for 6.111 Introduction to Digital Systems
Simulating with ModelSimby Nathan Ickes, Daniel Finchelstein, and Nathan Ackerman
The design of complex digital systems invariably requires extensive simulation, both of the individual submodules that make up the system, and of the system as a whole. This document describes how to setup and run Verilog simulations, using Project Navigator and ModelSim.
Simulations are controlled using testbenches. A testbench is an additional Verilog module (not part of the actual system design) used to generate the appropriate waveforms on the input ports of the module under test, in order to exercise the functionality of that module. Optionally, the testbench also monitors the outputs of the module under test, and generates warnings if they deviate from the expected output values. (If the testbench does not monitor the modules output, proper operation of the module under test must be verified by manual observation of the simulated output waveforms.)
Setting up the Tutorial Project
The example code for this tutorial is a very simple finite-state machine. To setup the project for this tutorial, launch Project Navigator and create a new project (targeting the labkit's XC2V6000-4BF957 FPGA). Make sure ModelSim-SE Verilog is selected as simulator in the project properties form.
Add the following source files to the project:
The project source tree should look like this:
Synthesize and implement the project now, just to verify that everything is set up properly. (Don't forget to check the "Allow unmatched LOC constraints" checkbox, in the "Implement Design" properties.)
Adding a Testbench to the Project
It may be easiest to write your testbenches from scratch. However, if you wish, Project Navigator can automatically generate a skeletal testbench for any module in your design. The skeletal testbench includes code to instantiate the module under test, and to initialize the input signals to the module. You must extend the testbench in order to generate the stimulus waveforms necessary to test your module.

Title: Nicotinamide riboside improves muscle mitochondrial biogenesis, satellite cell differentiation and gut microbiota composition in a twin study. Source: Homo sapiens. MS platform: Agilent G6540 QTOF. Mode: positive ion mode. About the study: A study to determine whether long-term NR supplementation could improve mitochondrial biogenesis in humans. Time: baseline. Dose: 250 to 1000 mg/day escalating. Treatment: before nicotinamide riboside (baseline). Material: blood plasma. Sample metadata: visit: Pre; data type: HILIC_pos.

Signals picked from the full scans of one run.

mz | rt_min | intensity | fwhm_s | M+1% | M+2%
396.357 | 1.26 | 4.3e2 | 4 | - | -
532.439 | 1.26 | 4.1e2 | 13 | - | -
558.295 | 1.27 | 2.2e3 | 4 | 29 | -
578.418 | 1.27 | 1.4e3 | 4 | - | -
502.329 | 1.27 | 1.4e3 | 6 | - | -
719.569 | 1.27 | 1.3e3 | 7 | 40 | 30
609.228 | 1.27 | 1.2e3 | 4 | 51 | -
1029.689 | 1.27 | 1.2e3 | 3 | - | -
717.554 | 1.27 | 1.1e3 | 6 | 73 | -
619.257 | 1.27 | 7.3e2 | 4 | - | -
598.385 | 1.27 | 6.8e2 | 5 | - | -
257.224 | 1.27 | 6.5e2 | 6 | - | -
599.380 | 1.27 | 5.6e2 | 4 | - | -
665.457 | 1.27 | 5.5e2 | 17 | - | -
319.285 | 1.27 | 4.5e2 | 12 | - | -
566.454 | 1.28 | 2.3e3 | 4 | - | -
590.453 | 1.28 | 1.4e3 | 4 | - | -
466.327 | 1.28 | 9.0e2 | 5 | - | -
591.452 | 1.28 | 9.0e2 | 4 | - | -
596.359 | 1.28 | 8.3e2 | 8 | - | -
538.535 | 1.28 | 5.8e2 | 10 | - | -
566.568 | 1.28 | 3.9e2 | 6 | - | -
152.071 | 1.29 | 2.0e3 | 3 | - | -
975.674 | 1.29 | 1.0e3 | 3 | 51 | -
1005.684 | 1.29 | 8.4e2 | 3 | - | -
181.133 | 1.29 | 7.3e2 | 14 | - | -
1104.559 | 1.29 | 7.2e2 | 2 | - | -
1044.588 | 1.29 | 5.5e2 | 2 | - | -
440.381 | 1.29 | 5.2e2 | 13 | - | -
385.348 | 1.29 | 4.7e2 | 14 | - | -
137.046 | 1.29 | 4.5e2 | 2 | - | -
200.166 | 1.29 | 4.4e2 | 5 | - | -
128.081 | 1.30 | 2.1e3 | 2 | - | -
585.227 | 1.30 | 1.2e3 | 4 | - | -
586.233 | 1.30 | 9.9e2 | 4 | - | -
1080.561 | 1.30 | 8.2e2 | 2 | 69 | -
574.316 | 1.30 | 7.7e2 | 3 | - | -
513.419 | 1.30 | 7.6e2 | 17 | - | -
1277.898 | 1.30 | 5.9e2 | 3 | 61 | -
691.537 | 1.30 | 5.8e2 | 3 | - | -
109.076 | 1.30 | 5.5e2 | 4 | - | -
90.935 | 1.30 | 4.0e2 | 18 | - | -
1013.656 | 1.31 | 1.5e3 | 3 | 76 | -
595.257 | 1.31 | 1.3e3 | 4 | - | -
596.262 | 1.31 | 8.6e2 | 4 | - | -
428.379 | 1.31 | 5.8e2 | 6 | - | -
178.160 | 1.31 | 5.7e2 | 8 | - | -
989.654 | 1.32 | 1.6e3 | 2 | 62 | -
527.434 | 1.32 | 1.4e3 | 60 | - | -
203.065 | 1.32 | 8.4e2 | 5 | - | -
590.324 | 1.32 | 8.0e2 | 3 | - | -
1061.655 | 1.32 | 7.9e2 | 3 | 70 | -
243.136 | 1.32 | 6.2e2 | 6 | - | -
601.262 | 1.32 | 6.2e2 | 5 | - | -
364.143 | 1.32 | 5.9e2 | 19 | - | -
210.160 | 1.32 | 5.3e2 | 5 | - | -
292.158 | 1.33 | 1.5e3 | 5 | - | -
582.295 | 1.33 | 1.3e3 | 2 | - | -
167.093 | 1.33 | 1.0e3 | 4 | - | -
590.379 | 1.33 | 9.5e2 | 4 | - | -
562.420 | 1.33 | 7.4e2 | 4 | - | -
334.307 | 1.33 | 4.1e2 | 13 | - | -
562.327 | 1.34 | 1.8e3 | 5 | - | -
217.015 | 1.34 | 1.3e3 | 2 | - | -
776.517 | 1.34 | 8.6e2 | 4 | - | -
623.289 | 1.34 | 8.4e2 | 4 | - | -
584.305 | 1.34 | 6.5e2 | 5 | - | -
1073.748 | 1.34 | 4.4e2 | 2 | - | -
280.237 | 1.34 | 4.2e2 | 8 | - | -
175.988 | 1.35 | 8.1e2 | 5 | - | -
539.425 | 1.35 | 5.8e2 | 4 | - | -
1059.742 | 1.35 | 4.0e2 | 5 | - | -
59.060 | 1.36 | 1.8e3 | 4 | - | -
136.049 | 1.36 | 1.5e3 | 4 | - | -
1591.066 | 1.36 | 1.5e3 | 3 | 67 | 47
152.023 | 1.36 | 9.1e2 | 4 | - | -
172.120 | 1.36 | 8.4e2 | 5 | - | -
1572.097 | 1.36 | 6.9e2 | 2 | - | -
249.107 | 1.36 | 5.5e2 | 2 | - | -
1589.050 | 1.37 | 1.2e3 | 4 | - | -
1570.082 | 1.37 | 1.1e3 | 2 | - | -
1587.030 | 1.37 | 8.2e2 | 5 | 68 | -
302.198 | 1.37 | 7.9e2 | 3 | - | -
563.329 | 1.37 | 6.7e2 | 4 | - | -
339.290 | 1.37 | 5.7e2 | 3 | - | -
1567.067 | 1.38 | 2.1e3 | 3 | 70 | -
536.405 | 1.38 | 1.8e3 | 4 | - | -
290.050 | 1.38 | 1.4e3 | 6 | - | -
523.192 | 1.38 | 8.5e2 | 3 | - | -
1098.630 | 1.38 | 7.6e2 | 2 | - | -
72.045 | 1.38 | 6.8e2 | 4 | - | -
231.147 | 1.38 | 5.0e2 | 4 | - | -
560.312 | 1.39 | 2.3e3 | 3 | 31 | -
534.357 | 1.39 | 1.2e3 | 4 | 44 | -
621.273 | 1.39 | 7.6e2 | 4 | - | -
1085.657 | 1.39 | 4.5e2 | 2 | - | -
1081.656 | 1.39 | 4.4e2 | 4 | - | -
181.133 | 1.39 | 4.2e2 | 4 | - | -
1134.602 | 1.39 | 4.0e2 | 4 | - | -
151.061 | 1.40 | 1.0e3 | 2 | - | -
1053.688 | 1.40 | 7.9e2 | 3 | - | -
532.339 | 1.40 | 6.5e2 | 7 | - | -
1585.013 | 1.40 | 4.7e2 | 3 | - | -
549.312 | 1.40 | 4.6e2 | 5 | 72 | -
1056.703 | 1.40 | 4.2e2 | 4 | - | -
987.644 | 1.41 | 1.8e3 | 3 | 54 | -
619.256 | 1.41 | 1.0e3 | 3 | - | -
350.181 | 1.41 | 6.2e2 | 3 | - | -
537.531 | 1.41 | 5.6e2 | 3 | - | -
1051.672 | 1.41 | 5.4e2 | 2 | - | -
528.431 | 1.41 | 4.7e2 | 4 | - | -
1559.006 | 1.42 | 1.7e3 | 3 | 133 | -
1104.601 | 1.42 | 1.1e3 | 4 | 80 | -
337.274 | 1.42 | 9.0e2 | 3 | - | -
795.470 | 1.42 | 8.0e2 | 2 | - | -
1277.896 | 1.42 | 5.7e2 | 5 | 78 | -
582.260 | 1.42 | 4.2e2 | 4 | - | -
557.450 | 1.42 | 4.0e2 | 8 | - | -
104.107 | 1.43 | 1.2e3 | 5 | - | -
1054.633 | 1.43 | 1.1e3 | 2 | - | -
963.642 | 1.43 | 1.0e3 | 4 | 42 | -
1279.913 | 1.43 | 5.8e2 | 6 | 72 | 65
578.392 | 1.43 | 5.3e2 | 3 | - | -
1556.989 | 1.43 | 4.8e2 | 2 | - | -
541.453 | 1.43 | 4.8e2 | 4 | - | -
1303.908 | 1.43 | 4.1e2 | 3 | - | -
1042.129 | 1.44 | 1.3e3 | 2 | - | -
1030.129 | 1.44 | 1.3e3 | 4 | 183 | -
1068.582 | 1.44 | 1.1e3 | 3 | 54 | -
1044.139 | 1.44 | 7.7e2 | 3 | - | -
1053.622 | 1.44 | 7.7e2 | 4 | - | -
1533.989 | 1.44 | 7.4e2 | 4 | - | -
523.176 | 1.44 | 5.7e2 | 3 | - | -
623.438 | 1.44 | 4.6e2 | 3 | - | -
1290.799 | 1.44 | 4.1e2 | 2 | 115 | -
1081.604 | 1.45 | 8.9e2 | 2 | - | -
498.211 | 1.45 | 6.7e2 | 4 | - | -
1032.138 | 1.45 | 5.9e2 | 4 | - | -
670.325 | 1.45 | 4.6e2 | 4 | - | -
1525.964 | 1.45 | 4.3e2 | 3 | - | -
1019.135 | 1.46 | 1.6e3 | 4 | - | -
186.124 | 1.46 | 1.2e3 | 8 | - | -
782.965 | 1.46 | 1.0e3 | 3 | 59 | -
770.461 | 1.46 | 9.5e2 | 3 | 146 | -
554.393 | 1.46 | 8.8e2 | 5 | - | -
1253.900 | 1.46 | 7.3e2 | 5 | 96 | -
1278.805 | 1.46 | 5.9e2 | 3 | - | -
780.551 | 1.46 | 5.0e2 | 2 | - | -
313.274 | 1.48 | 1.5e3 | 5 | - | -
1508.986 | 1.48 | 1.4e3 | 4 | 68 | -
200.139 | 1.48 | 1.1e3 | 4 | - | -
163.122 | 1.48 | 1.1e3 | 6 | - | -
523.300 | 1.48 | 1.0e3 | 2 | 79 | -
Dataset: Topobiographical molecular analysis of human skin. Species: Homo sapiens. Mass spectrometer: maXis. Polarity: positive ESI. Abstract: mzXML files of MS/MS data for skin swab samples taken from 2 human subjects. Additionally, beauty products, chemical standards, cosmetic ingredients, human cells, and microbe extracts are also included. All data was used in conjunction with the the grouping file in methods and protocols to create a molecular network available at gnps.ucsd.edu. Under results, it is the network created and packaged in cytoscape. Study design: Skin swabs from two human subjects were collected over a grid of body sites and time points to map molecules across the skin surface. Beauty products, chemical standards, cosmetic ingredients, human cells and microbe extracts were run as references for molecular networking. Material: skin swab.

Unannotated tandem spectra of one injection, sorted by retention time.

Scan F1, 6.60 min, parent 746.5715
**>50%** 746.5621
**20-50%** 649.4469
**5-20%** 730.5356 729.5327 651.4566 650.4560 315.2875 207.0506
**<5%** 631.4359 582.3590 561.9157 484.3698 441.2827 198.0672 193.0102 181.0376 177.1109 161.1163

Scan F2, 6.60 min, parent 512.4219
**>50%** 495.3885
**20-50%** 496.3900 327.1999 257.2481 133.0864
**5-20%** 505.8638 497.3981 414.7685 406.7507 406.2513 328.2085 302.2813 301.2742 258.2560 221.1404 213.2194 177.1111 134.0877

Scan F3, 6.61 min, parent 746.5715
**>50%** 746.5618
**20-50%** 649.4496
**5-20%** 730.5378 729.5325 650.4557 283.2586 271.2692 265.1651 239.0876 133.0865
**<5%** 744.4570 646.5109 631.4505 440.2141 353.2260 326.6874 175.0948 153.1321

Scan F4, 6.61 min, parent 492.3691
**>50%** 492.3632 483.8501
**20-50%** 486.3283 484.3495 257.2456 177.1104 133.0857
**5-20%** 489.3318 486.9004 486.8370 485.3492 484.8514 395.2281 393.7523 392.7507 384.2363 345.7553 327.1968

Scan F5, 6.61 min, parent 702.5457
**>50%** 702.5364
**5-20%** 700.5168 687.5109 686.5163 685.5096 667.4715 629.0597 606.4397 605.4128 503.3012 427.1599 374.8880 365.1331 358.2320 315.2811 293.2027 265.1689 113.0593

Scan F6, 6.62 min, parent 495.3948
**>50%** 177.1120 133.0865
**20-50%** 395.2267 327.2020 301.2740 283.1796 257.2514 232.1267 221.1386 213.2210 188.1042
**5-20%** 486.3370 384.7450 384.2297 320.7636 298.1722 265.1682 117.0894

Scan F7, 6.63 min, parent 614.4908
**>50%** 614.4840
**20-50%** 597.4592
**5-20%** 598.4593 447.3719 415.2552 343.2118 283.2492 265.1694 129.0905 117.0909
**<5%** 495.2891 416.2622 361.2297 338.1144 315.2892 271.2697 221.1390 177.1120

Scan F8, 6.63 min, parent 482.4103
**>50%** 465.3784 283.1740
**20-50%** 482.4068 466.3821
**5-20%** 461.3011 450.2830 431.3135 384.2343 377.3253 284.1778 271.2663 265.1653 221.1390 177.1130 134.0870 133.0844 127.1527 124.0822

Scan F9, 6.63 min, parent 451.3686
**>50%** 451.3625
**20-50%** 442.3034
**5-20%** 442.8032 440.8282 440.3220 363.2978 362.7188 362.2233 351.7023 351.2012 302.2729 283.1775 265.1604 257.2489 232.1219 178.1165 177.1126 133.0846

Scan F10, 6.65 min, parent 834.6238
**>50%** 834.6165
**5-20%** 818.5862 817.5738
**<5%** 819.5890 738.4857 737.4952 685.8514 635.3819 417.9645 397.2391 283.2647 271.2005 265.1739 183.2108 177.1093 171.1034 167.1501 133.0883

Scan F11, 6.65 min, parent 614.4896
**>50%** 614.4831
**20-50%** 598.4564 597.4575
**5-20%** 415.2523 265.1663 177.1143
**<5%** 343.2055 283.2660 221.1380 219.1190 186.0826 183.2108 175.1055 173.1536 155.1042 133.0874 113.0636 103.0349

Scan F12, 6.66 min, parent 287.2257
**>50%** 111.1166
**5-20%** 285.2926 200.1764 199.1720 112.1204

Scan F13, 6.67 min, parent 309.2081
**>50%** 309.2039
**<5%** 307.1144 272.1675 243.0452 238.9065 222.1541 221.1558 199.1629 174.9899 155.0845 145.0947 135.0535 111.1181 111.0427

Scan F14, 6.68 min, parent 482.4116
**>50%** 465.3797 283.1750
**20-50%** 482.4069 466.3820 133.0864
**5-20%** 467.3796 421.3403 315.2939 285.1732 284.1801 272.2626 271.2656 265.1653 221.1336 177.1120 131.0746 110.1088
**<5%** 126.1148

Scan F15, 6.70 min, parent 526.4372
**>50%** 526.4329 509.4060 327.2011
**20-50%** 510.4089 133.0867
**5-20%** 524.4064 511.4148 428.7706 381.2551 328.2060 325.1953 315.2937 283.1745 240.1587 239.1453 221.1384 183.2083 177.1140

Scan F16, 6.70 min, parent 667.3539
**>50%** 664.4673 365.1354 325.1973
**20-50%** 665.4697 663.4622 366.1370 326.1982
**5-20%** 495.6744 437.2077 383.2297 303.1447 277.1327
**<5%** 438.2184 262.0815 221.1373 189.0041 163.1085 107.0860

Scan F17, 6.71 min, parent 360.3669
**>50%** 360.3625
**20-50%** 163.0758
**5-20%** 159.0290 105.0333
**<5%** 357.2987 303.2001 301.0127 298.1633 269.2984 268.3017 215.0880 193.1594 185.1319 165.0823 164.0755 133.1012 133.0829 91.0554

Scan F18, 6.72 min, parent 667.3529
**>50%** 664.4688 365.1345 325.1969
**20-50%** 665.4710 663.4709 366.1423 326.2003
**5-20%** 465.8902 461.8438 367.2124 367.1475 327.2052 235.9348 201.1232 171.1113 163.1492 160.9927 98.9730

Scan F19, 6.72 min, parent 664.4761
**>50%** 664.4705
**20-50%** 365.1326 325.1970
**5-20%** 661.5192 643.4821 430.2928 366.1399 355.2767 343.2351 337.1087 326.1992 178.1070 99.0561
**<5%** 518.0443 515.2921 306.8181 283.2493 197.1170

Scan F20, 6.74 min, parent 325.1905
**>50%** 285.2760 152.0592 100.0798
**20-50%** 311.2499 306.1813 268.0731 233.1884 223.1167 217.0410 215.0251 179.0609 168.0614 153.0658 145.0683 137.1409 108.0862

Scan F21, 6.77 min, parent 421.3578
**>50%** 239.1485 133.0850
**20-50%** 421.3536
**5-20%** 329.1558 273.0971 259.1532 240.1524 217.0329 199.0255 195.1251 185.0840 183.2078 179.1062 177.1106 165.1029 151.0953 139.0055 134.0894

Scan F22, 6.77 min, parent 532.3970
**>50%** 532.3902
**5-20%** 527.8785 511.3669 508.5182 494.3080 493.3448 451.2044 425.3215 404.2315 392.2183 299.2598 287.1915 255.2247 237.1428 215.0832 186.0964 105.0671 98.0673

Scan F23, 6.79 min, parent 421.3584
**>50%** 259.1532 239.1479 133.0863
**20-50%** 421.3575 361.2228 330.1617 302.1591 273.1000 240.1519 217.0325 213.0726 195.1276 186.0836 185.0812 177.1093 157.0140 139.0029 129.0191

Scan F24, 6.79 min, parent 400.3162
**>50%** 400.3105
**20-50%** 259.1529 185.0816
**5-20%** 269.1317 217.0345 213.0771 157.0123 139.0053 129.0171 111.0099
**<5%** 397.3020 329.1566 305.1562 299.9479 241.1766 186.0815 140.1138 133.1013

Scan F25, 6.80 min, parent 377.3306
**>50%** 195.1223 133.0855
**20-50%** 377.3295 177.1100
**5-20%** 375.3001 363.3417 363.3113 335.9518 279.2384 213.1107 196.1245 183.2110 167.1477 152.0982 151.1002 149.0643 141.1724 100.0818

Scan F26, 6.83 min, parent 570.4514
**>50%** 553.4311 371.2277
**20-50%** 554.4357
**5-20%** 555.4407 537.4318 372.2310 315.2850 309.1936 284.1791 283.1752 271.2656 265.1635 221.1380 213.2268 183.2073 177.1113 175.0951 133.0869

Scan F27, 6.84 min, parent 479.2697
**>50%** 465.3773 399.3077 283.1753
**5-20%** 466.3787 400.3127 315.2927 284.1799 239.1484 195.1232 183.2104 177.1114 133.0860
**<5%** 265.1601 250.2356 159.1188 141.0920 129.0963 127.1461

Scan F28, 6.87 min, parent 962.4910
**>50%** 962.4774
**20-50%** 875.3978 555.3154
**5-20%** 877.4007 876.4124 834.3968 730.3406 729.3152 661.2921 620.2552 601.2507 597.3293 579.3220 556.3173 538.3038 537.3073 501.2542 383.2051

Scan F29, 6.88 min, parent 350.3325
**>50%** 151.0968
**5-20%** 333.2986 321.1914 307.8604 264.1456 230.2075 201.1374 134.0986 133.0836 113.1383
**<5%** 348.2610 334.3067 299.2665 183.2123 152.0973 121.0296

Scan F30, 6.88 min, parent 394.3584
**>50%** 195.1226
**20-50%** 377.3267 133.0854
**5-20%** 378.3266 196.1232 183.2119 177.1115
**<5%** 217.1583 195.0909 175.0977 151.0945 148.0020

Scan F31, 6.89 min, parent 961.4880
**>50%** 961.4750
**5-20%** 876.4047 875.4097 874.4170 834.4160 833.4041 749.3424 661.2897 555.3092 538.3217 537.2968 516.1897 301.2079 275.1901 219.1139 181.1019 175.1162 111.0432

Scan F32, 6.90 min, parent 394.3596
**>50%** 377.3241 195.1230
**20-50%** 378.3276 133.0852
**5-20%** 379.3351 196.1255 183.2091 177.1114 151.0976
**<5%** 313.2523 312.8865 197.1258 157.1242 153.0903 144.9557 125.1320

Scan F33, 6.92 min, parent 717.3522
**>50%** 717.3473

Click "Next", and then "Next" again, acknowledging
Finally, click "Finish". ISE will generate a basic testbench which instantiates the
Now that you know how to create your own testbenches, download the finished testbench for the
If you auto-generated a testbench, as described above, delete it from the project now. Add the
Project Navigator will identify that
ISE includes an interface for launching ModelSim from within Project Navigator. To use this interface, ModelSim must be selected as the default simulator for the current project. (To check or change the default simulator, right-click on the "xc2v6000-4bf957" item in the project source tree and select "Properties...".)
If a testbench file is selected in the source tree, the following processes become available in the process window:
Double-clicking any of these simulation tasks will launch ModelSim and run a simulation using the selected testbench. (Note that each time you run one of these simulation tasks, a new copy of ModelSim is started. Since there are only a limited number of ModelSim licenses available for the class, please try to avoid running multiple copies of ModelSim at the same time.)